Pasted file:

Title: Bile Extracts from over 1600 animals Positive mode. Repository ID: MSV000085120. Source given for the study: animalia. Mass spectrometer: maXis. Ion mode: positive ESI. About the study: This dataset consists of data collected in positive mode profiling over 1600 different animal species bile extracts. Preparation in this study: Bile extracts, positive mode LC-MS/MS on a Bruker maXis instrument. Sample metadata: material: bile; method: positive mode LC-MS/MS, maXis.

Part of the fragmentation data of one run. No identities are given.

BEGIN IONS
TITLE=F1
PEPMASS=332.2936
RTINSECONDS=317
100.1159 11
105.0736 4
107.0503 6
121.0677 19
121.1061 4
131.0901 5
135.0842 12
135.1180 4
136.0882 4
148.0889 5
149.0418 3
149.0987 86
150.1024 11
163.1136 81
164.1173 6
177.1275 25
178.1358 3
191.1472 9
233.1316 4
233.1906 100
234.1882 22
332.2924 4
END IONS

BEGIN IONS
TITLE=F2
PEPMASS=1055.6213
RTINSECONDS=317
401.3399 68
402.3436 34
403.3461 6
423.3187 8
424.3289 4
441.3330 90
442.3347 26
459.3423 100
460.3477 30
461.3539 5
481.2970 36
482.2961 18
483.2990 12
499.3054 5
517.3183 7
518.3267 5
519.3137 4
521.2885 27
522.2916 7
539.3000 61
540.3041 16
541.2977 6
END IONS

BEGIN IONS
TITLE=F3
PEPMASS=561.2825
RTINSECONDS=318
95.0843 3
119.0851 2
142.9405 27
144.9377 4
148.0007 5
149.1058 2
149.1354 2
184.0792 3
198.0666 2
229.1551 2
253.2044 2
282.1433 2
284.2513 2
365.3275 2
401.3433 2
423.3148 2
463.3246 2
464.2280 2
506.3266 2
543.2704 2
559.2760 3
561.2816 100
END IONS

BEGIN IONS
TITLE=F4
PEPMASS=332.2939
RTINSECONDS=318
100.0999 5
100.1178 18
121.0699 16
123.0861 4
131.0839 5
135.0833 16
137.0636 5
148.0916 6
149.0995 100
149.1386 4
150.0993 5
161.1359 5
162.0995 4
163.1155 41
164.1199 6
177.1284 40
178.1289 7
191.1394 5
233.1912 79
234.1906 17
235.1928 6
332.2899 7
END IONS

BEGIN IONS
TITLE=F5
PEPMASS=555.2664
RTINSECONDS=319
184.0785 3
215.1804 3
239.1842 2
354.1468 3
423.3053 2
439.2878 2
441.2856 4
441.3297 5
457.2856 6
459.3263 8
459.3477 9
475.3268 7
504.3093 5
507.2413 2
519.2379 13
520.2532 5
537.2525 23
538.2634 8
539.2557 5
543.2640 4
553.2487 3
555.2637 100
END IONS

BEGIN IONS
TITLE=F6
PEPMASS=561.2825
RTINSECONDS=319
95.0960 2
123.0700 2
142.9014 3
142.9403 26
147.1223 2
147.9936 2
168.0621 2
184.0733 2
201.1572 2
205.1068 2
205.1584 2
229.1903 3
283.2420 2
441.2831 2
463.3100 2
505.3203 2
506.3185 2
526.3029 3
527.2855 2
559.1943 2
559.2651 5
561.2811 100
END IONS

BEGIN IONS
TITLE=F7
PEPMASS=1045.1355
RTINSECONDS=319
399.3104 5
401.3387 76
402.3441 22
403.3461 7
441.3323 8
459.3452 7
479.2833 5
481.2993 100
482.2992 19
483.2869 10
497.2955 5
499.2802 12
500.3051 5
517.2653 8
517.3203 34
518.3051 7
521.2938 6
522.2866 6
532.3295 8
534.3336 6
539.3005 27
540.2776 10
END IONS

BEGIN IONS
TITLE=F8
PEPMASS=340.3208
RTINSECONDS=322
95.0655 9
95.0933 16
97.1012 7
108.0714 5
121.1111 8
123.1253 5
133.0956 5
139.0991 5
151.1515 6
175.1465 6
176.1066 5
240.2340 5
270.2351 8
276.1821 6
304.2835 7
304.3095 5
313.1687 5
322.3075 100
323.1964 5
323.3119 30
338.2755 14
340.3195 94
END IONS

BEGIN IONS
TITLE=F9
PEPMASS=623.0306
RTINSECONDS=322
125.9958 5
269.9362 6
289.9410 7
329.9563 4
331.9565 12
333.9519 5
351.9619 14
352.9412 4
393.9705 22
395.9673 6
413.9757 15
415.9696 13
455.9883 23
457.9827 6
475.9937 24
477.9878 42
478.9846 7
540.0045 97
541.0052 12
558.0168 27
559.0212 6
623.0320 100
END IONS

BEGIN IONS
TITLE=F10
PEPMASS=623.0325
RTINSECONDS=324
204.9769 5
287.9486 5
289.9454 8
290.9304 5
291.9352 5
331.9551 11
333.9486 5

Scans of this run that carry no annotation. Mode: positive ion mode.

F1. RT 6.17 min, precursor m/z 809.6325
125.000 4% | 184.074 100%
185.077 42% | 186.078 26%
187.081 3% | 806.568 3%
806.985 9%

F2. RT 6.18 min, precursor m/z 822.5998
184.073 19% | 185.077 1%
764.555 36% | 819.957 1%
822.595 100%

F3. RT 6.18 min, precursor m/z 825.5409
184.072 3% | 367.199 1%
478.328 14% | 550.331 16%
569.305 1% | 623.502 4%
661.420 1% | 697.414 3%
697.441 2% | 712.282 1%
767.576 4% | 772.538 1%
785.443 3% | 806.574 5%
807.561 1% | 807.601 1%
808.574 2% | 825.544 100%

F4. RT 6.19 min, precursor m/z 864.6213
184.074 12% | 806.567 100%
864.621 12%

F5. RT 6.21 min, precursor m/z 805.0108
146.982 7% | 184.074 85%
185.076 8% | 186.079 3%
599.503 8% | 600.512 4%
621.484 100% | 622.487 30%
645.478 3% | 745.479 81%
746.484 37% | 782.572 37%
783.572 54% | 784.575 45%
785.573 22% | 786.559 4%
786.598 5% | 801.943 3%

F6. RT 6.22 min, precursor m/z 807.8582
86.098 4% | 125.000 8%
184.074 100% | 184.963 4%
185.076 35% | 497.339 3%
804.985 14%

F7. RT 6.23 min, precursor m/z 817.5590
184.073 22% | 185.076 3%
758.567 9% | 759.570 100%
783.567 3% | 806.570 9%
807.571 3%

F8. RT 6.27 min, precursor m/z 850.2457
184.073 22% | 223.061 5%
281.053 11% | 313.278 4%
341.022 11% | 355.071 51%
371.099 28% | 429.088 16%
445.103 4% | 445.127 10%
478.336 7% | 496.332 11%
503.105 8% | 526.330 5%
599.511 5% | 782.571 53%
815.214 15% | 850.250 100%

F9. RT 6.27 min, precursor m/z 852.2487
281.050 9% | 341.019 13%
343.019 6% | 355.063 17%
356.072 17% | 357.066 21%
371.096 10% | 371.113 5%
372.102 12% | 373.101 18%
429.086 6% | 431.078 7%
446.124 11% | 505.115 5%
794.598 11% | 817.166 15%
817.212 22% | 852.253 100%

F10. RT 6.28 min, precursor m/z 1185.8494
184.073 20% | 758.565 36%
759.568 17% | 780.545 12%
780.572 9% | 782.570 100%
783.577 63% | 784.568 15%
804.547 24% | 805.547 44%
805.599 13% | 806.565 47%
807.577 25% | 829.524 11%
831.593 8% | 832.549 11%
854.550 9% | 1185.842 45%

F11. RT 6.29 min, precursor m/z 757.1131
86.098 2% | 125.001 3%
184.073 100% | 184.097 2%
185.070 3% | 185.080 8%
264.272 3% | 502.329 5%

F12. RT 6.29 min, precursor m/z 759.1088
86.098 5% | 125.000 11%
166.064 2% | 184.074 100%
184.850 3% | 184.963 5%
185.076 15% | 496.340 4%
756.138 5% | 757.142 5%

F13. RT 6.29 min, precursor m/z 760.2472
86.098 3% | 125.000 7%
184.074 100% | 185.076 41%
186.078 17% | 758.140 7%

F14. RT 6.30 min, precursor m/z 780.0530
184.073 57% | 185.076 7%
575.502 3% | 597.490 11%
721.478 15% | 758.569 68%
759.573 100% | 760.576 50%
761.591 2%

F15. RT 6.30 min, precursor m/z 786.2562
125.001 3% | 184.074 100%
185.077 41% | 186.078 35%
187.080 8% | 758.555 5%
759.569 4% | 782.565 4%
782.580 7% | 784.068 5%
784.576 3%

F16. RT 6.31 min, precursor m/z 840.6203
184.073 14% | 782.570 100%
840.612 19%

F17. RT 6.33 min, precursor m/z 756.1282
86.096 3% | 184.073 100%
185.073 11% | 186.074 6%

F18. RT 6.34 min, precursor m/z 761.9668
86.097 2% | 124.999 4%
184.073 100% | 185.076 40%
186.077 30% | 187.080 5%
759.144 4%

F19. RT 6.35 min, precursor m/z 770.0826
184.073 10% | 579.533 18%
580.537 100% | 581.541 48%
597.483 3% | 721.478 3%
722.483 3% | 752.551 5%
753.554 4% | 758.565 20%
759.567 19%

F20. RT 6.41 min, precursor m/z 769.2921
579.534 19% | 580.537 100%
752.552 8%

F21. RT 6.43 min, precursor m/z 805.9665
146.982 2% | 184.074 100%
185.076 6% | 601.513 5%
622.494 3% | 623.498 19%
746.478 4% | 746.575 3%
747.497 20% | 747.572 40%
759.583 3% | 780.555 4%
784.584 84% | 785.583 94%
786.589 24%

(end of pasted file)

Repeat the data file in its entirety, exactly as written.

Title: Bile Extracts from over 1600 animals Positive mode. Repository ID: MSV000085120. Source given for the study: animalia. Mass spectrometer: maXis. Ion mode: positive ESI. About the study: This dataset consists of data collected in positive mode profiling over 1600 different animal species bile extracts. Preparation in this study: Bile extracts, positive mode LC-MS/MS on a Bruker maXis instrument. Sample metadata: material: bile; method: positive mode LC-MS/MS, maXis.

Part of the fragmentation data of one run. No identities are given.

BEGIN IONS
TITLE=F1
PEPMASS=332.2936
RTINSECONDS=317
100.1159 11
105.0736 4
107.0503 6
121.0677 19
121.1061 4
131.0901 5
135.0842 12
135.1180 4
136.0882 4
148.0889 5
149.0418 3
149.0987 86
150.1024 11
163.1136 81
164.1173 6
177.1275 25
178.1358 3
191.1472 9
233.1316 4
233.1906 100
234.1882 22
332.2924 4
END IONS

BEGIN IONS
TITLE=F2
PEPMASS=1055.6213
RTINSECONDS=317
401.3399 68
402.3436 34
403.3461 6
423.3187 8
424.3289 4
441.3330 90
442.3347 26
459.3423 100
460.3477 30
461.3539 5
481.2970 36
482.2961 18
483.2990 12
499.3054 5
517.3183 7
518.3267 5
519.3137 4
521.2885 27
522.2916 7
539.3000 61
540.3041 16
541.2977 6
END IONS

BEGIN IONS
TITLE=F3
PEPMASS=561.2825
RTINSECONDS=318
95.0843 3
119.0851 2
142.9405 27
144.9377 4
148.0007 5
149.1058 2
149.1354 2
184.0792 3
198.0666 2
229.1551 2
253.2044 2
282.1433 2
284.2513 2
365.3275 2
401.3433 2
423.3148 2
463.3246 2
464.2280 2
506.3266 2
543.2704 2
559.2760 3
561.2816 100
END IONS

BEGIN IONS
TITLE=F4
PEPMASS=332.2939
RTINSECONDS=318
100.0999 5
100.1178 18
121.0699 16
123.0861 4
131.0839 5
135.0833 16
137.0636 5
148.0916 6
149.0995 100
149.1386 4
150.0993 5
161.1359 5
162.0995 4
163.1155 41
164.1199 6
177.1284 40
178.1289 7
191.1394 5
233.1912 79
234.1906 17
235.1928 6
332.2899 7
END IONS

BEGIN IONS
TITLE=F5
PEPMASS=555.2664
RTINSECONDS=319
184.0785 3
215.1804 3
239.1842 2
354.1468 3
423.3053 2
439.2878 2
441.2856 4
441.3297 5
457.2856 6
459.3263 8
459.3477 9
475.3268 7
504.3093 5
507.2413 2
519.2379 13
520.2532 5
537.2525 23
538.2634 8
539.2557 5
543.2640 4
553.2487 3
555.2637 100
END IONS

BEGIN IONS
TITLE=F6
PEPMASS=561.2825
RTINSECONDS=319
95.0960 2
123.0700 2
142.9014 3
142.9403 26
147.1223 2
147.9936 2
168.0621 2
184.0733 2
201.1572 2
205.1068 2
205.1584 2
229.1903 3
283.2420 2
441.2831 2
463.3100 2
505.3203 2
506.3185 2
526.3029 3
527.2855 2
559.1943 2
559.2651 5
561.2811 100
END IONS

BEGIN IONS
TITLE=F7
PEPMASS=1045.1355
RTINSECONDS=319
399.3104 5
401.3387 76
402.3441 22
403.3461 7
441.3323 8
459.3452 7
479.2833 5
481.2993 100
482.2992 19
483.2869 10
497.2955 5
499.2802 12
500.3051 5
517.2653 8
517.3203 34
518.3051 7
521.2938 6
522.2866 6
532.3295 8
534.3336 6
539.3005 27
540.2776 10
END IONS

BEGIN IONS
TITLE=F8
PEPMASS=340.3208
RTINSECONDS=322
95.0655 9
95.0933 16
97.1012 7
108.0714 5
121.1111 8
123.1253 5
133.0956 5
139.0991 5
151.1515 6
175.1465 6
176.1066 5
240.2340 5
270.2351 8
276.1821 6
304.2835 7
304.3095 5
313.1687 5
322.3075 100
323.1964 5
323.3119 30
338.2755 14
340.3195 94
END IONS

BEGIN IONS
TITLE=F9
PEPMASS=623.0306
RTINSECONDS=322
125.9958 5
269.9362 6
289.9410 7
329.9563 4
331.9565 12
333.9519 5
351.9619 14
352.9412 4
393.9705 22
395.9673 6
413.9757 15
415.9696 13
455.9883 23
457.9827 6
475.9937 24
477.9878 42
478.9846 7
540.0045 97
541.0052 12
558.0168 27
559.0212 6
623.0320 100
END IONS

BEGIN IONS
TITLE=F10
PEPMASS=623.0325
RTINSECONDS=324
204.9769 5
287.9486 5
289.9454 8
290.9304 5
291.9352 5
331.9551 11
333.9486 5

Scans of this run that carry no annotation. Mode: positive ion mode.

F1. RT 6.17 min, precursor m/z 809.6325
125.000 4% | 184.074 100%
185.077 42% | 186.078 26%
187.081 3% | 806.568 3%
806.985 9%

F2. RT 6.18 min, precursor m/z 822.5998
184.073 19% | 185.077 1%
764.555 36% | 819.957 1%
822.595 100%

F3. RT 6.18 min, precursor m/z 825.5409
184.072 3% | 367.199 1%
478.328 14% | 550.331 16%
569.305 1% | 623.502 4%
661.420 1% | 697.414 3%
697.441 2% | 712.282 1%
767.576 4% | 772.538 1%
785.443 3% | 806.574 5%
807.561 1% | 807.601 1%
808.574 2% | 825.544 100%

F4. RT 6.19 min, precursor m/z 864.6213
184.074 12% | 806.567 100%
864.621 12%

F5. RT 6.21 min, precursor m/z 805.0108
146.982 7% | 184.074 85%
185.076 8% | 186.079 3%
599.503 8% | 600.512 4%
621.484 100% | 622.487 30%
645.478 3% | 745.479 81%
746.484 37% | 782.572 37%
783.572 54% | 784.575 45%
785.573 22% | 786.559 4%
786.598 5% | 801.943 3%

F6. RT 6.22 min, precursor m/z 807.8582
86.098 4% | 125.000 8%
184.074 100% | 184.963 4%
185.076 35% | 497.339 3%
804.985 14%

F7. RT 6.23 min, precursor m/z 817.5590
184.073 22% | 185.076 3%
758.567 9% | 759.570 100%
783.567 3% | 806.570 9%
807.571 3%

F8. RT 6.27 min, precursor m/z 850.2457
184.073 22% | 223.061 5%
281.053 11% | 313.278 4%
341.022 11% | 355.071 51%
371.099 28% | 429.088 16%
445.103 4% | 445.127 10%
478.336 7% | 496.332 11%
503.105 8% | 526.330 5%
599.511 5% | 782.571 53%
815.214 15% | 850.250 100%

F9. RT 6.27 min, precursor m/z 852.2487
281.050 9% | 341.019 13%
343.019 6% | 355.063 17%
356.072 17% | 357.066 21%
371.096 10% | 371.113 5%
372.102 12% | 373.101 18%
429.086 6% | 431.078 7%
446.124 11% | 505.115 5%
794.598 11% | 817.166 15%
817.212 22% | 852.253 100%

F10. RT 6.28 min, precursor m/z 1185.8494
184.073 20% | 758.565 36%
759.568 17% | 780.545 12%
780.572 9% | 782.570 100%
783.577 63% | 784.568 15%
804.547 24% | 805.547 44%
805.599 13% | 806.565 47%
807.577 25% | 829.524 11%
831.593 8% | 832.549 11%
854.550 9% | 1185.842 45%

F11. RT 6.29 min, precursor m/z 757.1131
86.098 2% | 125.001 3%
184.073 100% | 184.097 2%
185.070 3% | 185.080 8%
264.272 3% | 502.329 5%

F12. RT 6.29 min, precursor m/z 759.1088
86.098 5% | 125.000 11%
166.064 2% | 184.074 100%
184.850 3% | 184.963 5%
185.076 15% | 496.340 4%
756.138 5% | 757.142 5%

F13. RT 6.29 min, precursor m/z 760.2472
86.098 3% | 125.000 7%
184.074 100% | 185.076 41%
186.078 17% | 758.140 7%

F14. RT 6.30 min, precursor m/z 780.0530
184.073 57% | 185.076 7%
575.502 3% | 597.490 11%
721.478 15% | 758.569 68%
759.573 100% | 760.576 50%
761.591 2%

F15. RT 6.30 min, precursor m/z 786.2562
125.001 3% | 184.074 100%
185.077 41% | 186.078 35%
187.080 8% | 758.555 5%
759.569 4% | 782.565 4%
782.580 7% | 784.068 5%
784.576 3%

F16. RT 6.31 min, precursor m/z 840.6203
184.073 14% | 782.570 100%
840.612 19%

F17. RT 6.33 min, precursor m/z 756.1282
86.096 3% | 184.073 100%
185.073 11% | 186.074 6%

F18. RT 6.34 min, precursor m/z 761.9668
86.097 2% | 124.999 4%
184.073 100% | 185.076 40%
186.077 30% | 187.080 5%
759.144 4%

F19. RT 6.35 min, precursor m/z 770.0826
184.073 10% | 579.533 18%
580.537 100% | 581.541 48%
597.483 3% | 721.478 3%
722.483 3% | 752.551 5%
753.554 4% | 758.565 20%
759.567 19%

F20. RT 6.41 min, precursor m/z 769.2921
579.534 19% | 580.537 100%
752.552 8%

F21. RT 6.43 min, precursor m/z 805.9665
146.982 2% | 184.074 100%
185.076 6% | 601.513 5%
622.494 3% | 623.498 19%
746.478 4% | 746.575 3%
747.497 20% | 747.572 40%
759.583 3% | 780.555 4%
784.584 84% | 785.583 94%
786.589 24%